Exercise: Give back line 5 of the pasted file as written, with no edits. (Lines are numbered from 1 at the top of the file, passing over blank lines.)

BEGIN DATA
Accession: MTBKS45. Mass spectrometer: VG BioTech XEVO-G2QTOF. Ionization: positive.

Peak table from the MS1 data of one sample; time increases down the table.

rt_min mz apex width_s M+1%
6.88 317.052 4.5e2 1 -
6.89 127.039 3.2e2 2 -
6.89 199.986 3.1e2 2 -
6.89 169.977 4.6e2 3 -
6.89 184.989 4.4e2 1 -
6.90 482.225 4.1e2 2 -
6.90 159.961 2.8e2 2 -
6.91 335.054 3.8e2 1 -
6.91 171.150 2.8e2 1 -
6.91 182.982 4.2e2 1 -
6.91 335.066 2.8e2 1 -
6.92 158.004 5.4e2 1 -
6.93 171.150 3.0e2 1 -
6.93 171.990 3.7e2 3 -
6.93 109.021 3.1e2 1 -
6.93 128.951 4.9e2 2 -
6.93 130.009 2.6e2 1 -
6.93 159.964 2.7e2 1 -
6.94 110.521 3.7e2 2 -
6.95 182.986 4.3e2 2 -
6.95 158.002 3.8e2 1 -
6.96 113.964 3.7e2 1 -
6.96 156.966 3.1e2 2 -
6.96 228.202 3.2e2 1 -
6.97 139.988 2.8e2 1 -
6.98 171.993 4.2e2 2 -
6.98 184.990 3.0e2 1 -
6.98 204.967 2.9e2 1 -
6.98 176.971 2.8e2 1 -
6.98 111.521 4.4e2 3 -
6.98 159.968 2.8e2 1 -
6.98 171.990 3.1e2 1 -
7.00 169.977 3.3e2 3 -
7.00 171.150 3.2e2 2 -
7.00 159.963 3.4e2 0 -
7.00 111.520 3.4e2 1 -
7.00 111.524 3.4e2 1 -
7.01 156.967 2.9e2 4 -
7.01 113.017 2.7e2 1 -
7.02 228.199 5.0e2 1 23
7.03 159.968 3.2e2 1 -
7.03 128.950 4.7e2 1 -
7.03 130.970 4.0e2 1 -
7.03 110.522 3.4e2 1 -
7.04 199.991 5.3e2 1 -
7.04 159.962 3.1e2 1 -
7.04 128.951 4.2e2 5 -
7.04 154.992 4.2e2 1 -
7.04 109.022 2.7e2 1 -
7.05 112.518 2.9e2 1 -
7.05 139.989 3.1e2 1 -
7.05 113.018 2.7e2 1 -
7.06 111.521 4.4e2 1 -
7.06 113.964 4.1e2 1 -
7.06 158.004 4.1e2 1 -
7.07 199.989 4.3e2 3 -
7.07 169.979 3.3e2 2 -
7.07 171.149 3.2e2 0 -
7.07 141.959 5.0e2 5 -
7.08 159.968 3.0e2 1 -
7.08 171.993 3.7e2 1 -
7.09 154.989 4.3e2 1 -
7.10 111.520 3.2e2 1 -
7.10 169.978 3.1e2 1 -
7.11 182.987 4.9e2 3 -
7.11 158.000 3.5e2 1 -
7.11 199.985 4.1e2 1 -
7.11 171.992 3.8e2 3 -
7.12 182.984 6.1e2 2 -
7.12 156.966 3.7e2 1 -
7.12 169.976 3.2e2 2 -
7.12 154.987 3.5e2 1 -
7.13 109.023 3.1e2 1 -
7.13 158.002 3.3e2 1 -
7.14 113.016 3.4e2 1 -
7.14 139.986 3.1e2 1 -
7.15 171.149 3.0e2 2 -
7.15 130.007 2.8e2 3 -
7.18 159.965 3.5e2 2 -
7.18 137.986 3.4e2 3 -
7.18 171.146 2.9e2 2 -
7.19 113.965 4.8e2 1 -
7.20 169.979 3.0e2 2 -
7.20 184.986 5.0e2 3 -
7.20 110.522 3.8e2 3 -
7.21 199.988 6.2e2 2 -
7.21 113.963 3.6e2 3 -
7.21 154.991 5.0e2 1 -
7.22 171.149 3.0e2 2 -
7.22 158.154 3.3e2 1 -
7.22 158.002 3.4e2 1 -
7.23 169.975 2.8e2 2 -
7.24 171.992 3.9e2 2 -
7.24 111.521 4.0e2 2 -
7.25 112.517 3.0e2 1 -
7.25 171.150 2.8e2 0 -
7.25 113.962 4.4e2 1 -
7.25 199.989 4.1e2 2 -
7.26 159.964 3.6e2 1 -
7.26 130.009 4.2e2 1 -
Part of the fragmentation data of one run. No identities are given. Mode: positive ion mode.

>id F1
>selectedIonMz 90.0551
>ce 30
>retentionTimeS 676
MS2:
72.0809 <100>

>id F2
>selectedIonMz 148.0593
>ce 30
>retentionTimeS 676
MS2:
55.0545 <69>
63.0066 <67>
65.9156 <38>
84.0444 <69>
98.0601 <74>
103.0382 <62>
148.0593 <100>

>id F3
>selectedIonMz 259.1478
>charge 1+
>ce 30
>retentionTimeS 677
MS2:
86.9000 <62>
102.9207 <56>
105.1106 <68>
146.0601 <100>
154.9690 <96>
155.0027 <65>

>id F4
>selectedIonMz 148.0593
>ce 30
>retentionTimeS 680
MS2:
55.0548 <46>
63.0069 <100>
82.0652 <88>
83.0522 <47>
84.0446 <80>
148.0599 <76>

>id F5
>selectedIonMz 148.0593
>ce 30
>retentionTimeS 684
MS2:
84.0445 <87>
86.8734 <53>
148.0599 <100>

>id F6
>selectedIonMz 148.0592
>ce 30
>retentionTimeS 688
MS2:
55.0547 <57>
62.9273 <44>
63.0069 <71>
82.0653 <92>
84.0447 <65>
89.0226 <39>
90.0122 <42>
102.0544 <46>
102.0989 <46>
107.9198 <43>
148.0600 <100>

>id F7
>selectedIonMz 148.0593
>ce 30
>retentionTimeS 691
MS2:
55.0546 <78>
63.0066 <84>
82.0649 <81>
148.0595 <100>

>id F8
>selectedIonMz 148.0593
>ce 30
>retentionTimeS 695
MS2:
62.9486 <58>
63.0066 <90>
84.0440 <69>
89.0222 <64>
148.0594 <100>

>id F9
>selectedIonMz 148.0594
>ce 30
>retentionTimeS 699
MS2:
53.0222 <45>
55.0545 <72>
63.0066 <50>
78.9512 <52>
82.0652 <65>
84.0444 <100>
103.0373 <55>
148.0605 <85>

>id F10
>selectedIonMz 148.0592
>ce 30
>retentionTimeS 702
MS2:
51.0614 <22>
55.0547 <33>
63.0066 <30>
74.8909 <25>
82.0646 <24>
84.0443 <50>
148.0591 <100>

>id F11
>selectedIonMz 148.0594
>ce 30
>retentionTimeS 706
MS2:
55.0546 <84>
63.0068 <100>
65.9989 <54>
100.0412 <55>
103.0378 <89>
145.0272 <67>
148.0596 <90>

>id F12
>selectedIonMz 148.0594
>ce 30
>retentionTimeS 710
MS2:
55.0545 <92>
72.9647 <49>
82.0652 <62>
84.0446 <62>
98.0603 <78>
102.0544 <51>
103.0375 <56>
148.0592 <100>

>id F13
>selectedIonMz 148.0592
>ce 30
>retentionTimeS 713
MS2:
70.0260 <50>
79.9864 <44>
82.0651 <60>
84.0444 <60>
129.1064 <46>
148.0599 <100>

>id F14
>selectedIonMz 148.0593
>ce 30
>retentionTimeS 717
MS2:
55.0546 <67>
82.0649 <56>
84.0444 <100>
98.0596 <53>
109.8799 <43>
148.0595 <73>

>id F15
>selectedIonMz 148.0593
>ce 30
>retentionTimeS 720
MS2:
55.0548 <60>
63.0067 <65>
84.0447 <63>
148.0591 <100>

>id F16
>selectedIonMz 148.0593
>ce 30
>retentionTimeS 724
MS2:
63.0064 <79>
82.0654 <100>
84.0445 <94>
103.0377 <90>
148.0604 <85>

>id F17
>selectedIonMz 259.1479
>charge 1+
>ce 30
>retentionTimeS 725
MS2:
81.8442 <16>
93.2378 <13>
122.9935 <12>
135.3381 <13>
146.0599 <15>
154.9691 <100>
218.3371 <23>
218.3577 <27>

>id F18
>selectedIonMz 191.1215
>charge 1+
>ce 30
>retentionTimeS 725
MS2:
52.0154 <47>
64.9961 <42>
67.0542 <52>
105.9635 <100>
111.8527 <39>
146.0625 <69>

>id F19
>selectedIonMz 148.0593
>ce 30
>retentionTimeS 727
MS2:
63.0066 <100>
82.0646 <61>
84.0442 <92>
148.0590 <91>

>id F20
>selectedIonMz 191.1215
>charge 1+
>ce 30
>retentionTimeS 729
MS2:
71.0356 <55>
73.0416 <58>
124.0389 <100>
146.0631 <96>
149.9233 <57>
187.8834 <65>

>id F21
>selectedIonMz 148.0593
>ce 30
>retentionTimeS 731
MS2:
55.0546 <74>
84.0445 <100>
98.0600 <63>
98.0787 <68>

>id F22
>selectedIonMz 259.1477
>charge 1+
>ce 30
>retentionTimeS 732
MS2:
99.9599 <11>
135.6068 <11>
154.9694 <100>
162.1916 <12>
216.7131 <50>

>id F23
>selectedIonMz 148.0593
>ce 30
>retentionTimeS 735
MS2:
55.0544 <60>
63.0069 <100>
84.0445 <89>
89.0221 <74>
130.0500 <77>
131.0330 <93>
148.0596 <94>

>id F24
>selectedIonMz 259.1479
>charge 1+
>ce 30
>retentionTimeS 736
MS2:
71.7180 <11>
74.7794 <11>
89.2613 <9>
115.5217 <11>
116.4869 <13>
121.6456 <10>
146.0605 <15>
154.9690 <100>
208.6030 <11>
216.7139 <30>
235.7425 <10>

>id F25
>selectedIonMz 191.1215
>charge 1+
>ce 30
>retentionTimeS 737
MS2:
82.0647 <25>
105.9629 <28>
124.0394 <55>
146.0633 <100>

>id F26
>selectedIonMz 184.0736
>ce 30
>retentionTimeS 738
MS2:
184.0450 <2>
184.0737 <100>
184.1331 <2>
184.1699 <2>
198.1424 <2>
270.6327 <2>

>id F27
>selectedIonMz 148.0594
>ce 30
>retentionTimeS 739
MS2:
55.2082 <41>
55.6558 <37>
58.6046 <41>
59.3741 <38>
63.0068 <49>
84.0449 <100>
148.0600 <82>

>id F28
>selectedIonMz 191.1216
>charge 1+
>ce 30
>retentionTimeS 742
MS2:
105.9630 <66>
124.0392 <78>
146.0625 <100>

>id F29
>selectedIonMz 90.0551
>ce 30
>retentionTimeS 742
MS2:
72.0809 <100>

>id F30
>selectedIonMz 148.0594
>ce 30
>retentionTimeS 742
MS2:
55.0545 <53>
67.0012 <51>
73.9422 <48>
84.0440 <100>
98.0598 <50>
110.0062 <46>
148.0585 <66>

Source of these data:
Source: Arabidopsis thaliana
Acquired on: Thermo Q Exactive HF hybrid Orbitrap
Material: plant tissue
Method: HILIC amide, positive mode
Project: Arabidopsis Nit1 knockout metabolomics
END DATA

6.89 127.039 3.2e2 2 -